Daniel Guérin

Peace be with you

“Fascism, in fact, has brought to the highest degree of perfection the methods of police repression used in modern states. It has made the political police a truly scientific organization. The Italian Ovra, the German Gestapo – real ‘states within the state’, with ramifications in all classes of society and even in every dwelling house, with enormous financial and material resources, and with limitless powers – are in a position literally to annihilate at birth every attempt at opposition wherever it appears. They can arrest at any time, ‘put away’ on a remote island or in a concentration camp, even execute without a semblance of a trial, anyone they wish.”

“Added to these methods of police repression is the state of ‘forced disunity, dispersion and helplessness’ in which fascism keeps the working class.”

“And while fascism puts its adult opponents in a position where they can do no harm, it imposes its imprint on the young and shapes them in its own mold.”

“Doubtless there is something fascist education cannot stifle, and which does not need to be taught – the class instinct. No amount of propaganda will ever prevent the young worker from feeling he is exploited. Pietro Nenni, while far from claiming that the Black Shirt youth has already succeeded in freeing itself from the fascist grip, states that in Italy ‘many young people are socialists without knowing it and without wanting to be.’”

“In Germany as well, countless young people who believed literally that the Third Reich would be their state, and whom the Third Reich has condemned to forced labor, are bitterly disappointed. But it is extremely difficult for the youth in either country, in view of the mental training they are given, to get rid of the false ideas with which they are indoctrinated, to clarify their revolt, and without guidance do for themselves the work of a century of socialist action and thought. The confused awakening of their class consciousness leads some of them to the ‘left wing’ of fascism or National Socialism; it does not make them into militant revolutionists.”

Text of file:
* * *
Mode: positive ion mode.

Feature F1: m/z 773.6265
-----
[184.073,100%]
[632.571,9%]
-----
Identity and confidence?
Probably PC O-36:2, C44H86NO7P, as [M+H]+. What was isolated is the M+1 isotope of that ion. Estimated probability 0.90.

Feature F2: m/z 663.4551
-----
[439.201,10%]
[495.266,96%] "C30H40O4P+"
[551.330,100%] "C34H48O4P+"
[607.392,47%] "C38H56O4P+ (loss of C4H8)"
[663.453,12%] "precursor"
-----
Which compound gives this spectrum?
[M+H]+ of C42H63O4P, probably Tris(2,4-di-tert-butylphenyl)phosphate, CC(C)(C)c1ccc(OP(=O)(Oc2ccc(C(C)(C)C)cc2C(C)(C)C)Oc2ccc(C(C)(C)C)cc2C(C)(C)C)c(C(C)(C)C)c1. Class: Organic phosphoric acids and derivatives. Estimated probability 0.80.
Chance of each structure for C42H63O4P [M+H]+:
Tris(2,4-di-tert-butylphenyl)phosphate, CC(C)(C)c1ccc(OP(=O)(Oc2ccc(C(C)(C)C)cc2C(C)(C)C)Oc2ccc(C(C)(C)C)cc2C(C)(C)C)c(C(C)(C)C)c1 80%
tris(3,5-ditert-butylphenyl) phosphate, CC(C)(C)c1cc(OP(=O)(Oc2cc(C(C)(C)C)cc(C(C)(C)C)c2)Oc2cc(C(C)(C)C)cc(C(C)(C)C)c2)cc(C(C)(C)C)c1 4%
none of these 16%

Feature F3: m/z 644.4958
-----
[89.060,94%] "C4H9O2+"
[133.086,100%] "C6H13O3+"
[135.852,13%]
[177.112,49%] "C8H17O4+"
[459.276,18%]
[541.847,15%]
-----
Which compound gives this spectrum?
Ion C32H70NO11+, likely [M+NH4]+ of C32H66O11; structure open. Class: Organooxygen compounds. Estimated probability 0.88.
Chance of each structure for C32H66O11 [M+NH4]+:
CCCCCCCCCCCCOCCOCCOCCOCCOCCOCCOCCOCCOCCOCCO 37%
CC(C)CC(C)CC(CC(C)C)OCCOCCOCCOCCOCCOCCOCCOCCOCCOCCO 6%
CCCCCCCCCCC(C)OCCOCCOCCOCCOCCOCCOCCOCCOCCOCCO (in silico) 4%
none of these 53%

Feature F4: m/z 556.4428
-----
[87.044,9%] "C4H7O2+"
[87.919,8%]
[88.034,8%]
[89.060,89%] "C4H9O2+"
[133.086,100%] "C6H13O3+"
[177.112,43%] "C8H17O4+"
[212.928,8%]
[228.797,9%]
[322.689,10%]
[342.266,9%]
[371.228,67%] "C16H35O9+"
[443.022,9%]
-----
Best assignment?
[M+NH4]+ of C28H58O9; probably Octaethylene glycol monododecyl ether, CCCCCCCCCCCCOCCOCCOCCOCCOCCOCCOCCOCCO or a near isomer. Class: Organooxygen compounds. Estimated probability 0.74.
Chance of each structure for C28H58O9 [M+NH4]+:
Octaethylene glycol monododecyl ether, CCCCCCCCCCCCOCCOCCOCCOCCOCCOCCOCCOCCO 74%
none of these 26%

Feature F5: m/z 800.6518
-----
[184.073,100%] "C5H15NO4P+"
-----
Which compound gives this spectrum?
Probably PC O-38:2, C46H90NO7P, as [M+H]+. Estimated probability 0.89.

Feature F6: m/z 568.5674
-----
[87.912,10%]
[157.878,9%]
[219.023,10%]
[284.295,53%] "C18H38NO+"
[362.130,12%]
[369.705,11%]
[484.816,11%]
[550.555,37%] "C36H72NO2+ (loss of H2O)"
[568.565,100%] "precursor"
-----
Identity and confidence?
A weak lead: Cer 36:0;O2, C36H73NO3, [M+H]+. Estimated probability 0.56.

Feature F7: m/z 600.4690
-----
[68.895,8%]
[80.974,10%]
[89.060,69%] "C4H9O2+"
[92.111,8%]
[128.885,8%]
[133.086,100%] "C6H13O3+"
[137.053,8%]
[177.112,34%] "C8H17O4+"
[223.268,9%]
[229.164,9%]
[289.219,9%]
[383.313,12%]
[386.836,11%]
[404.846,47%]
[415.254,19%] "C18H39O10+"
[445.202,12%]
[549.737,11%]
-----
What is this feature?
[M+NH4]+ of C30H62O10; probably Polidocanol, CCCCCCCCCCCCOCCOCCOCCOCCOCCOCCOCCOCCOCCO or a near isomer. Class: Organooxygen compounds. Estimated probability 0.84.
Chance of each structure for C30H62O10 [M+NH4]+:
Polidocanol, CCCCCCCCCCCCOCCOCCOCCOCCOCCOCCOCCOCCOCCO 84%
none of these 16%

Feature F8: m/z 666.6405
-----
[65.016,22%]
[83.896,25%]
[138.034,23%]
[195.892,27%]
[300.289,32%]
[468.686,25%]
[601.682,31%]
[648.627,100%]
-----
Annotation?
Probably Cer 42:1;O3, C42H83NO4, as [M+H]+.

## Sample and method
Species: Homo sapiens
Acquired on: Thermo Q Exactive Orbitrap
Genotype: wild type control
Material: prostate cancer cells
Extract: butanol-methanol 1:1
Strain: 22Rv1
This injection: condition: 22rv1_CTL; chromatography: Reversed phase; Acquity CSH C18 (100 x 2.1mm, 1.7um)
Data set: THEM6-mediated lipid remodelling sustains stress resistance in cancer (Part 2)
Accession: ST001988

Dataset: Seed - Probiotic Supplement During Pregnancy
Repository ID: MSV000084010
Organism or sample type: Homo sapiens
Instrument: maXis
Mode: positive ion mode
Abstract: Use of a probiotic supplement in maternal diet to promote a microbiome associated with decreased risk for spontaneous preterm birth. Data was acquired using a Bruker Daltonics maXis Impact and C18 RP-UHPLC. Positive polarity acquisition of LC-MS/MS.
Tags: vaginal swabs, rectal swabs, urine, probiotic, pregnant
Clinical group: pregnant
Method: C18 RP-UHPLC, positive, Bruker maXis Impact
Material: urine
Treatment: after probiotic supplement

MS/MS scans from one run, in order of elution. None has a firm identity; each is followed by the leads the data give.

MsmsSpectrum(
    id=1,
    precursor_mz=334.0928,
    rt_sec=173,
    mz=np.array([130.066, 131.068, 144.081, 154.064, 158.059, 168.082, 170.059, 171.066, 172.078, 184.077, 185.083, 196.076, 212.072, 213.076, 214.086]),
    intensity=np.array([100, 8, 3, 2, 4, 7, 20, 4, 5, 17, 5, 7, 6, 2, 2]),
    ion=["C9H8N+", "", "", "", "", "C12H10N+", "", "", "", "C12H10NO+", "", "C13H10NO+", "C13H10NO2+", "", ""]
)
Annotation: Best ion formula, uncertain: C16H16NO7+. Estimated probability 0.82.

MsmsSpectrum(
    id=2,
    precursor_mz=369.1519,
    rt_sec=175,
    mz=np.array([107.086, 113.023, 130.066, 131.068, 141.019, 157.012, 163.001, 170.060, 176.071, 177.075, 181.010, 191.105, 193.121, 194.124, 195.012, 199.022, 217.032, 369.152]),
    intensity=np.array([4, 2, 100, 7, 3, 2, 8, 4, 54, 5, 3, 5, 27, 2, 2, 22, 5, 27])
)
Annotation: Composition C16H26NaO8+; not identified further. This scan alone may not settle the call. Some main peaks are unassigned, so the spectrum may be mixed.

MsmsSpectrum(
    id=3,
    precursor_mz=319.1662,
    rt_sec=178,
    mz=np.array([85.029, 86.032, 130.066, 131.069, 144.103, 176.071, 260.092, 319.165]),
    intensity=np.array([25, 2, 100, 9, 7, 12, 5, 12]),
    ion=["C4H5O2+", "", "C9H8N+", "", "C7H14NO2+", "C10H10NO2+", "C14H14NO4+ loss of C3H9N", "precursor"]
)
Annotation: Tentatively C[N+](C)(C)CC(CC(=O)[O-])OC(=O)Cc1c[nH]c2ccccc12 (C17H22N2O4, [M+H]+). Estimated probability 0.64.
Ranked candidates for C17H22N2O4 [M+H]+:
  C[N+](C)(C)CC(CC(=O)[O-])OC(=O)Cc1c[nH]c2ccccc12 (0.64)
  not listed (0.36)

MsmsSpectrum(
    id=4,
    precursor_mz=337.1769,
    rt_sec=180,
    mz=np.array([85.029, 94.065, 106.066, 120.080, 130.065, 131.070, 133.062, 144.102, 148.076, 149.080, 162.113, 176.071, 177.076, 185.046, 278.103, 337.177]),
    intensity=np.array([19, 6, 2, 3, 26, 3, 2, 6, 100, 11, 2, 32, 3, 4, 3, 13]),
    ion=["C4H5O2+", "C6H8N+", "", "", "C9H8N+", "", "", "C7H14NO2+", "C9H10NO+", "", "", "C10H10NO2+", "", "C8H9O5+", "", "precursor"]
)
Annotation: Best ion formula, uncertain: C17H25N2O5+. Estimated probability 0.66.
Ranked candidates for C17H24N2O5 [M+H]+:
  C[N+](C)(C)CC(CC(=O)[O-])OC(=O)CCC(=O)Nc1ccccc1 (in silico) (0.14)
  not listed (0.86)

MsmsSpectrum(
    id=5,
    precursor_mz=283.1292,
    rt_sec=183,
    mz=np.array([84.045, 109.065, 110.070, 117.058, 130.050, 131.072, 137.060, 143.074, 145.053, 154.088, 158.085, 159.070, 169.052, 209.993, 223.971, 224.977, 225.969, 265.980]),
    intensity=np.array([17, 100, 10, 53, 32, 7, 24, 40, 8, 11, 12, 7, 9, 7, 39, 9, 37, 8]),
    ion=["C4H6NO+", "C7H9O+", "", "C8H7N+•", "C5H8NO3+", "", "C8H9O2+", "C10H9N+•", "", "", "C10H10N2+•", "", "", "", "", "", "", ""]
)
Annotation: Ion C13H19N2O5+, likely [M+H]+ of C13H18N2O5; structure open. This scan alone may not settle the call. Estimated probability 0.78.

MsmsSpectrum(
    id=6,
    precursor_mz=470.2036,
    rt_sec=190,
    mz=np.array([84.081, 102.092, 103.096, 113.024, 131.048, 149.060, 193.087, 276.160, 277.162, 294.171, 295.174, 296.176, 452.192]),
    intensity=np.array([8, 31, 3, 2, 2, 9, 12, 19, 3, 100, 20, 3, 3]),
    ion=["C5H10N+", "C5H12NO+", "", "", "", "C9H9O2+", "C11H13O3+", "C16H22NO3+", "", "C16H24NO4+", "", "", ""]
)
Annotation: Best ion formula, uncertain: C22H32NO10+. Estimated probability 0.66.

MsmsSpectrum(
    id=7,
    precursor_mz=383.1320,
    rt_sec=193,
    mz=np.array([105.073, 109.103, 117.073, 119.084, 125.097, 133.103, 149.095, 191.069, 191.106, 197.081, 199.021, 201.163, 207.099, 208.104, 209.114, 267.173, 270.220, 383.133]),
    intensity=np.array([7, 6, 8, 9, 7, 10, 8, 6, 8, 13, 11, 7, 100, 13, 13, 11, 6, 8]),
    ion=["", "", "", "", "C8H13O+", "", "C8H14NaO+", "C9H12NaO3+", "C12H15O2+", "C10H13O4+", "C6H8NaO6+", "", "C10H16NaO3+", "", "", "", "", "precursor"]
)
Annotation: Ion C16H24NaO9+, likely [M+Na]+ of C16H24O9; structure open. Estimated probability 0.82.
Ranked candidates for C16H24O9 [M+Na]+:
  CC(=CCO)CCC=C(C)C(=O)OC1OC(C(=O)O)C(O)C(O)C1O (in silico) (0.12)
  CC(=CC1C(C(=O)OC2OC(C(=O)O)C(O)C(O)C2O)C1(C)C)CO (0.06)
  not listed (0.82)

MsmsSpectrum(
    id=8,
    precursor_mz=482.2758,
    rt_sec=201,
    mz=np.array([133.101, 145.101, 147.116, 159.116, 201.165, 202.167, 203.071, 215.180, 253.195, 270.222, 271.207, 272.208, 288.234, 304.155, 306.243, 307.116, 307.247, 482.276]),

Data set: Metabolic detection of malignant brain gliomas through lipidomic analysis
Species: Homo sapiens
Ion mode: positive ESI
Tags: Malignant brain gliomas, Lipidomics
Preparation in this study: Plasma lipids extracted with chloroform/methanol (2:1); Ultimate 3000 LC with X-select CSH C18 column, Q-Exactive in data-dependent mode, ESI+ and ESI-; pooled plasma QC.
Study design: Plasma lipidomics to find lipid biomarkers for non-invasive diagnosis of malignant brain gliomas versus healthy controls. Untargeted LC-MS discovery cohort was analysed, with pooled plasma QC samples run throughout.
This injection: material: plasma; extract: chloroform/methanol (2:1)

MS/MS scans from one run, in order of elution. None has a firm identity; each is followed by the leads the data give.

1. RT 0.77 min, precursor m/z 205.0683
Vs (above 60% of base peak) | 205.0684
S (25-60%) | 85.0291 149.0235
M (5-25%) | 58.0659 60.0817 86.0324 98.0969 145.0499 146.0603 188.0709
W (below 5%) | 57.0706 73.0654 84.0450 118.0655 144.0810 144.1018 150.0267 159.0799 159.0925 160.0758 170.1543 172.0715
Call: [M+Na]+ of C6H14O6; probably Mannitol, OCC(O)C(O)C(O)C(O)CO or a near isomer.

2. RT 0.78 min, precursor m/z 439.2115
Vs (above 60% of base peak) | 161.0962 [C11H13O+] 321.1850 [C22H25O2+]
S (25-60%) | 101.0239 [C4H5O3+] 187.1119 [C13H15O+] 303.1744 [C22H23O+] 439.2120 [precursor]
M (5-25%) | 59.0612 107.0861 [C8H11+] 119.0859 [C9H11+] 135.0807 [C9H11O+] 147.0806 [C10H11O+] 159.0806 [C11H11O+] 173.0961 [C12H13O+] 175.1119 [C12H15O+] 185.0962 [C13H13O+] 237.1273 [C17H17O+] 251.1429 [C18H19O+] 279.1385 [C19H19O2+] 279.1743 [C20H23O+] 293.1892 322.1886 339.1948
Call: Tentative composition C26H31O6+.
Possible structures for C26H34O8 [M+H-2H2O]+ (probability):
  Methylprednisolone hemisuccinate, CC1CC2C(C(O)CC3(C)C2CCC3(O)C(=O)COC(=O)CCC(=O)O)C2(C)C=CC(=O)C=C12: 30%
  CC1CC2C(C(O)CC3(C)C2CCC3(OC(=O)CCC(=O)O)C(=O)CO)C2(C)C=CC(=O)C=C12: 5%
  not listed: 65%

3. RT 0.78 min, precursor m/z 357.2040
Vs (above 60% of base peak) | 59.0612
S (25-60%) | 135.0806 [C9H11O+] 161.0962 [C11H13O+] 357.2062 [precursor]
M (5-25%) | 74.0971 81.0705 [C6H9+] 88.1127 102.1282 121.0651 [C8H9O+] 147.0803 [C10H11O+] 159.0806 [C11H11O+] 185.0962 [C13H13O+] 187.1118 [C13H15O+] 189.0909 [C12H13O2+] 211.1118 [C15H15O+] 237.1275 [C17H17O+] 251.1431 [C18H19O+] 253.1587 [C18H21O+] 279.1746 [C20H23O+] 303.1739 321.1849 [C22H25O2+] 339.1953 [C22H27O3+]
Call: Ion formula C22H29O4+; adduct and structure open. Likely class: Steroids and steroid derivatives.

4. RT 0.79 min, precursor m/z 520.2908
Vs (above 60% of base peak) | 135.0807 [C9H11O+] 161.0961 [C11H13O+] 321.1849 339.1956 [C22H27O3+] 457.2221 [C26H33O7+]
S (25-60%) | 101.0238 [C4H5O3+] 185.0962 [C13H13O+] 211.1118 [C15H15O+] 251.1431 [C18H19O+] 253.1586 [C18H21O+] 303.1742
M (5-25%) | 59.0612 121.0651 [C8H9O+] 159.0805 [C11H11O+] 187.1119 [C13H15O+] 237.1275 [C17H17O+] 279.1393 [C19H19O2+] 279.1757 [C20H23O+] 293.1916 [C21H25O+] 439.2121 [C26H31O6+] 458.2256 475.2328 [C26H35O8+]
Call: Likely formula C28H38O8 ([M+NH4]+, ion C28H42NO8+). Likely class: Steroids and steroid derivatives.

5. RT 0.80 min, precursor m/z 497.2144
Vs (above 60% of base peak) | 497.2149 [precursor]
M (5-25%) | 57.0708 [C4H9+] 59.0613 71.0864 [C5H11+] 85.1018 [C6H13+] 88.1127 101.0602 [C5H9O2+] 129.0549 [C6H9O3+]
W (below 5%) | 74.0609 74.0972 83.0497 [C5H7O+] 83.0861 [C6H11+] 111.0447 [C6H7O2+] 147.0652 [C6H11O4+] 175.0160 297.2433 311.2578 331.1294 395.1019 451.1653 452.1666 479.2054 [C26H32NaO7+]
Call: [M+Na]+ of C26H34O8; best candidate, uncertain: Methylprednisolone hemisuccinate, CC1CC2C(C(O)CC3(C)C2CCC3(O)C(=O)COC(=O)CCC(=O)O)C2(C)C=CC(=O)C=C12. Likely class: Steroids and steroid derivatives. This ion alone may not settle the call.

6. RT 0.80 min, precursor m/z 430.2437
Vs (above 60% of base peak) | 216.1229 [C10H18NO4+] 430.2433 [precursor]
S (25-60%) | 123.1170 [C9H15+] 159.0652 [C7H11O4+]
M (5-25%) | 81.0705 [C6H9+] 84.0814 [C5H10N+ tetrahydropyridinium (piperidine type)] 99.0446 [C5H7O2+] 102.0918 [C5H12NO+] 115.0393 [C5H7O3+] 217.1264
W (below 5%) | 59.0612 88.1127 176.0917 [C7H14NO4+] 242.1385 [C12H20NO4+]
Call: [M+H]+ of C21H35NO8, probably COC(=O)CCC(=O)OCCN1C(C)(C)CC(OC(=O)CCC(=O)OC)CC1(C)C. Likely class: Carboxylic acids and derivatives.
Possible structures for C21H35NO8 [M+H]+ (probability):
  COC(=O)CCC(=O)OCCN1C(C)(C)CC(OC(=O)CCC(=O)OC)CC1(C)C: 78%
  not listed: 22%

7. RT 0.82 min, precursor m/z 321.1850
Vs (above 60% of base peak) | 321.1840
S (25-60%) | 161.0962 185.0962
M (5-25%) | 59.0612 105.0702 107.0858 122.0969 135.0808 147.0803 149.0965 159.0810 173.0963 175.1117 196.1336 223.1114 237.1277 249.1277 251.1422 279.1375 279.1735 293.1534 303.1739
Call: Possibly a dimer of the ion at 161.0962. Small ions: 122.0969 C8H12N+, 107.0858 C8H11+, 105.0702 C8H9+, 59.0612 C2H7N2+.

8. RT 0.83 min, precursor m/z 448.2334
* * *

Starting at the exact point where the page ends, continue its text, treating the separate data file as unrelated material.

“In the first place the regime is terribly expensive. The maintenance of the excessive bureaucracy of the state, the party and the numerous semi-governmental bodies costs unheard-of sums and adds to the financial difficulties of the government.”

“Neither does big business look without a certain amount of anxiety on the symptoms of ‘delusions of grandeur’ displayed ever more obviously by the dictator. This development is really inevitable, for in proportion as the plebeians are eliminated and the party relegated to a secondary position, it is necessary to inflate the “Man of Destiny” all the more in order to conceal behind his person the real nature of the fascist state: a military and police dictatorship in the service of big business.”

“And finally, the economic policy of fascism, however favorable to themselves it may be, is not entirely satisfactory to the big capitalists. Although they eagerly pocket the fabulous profits from armament orders, they are terrified at the possible consequences of this policy. They are haunted by the thought of a financial catastrophe. They likewise complain, as we have seen, that the ‘war economy’ regime is constantly imposing on them more burdensome state regulations, that it is forever eating away at sacrosanct ‘private initiative.’”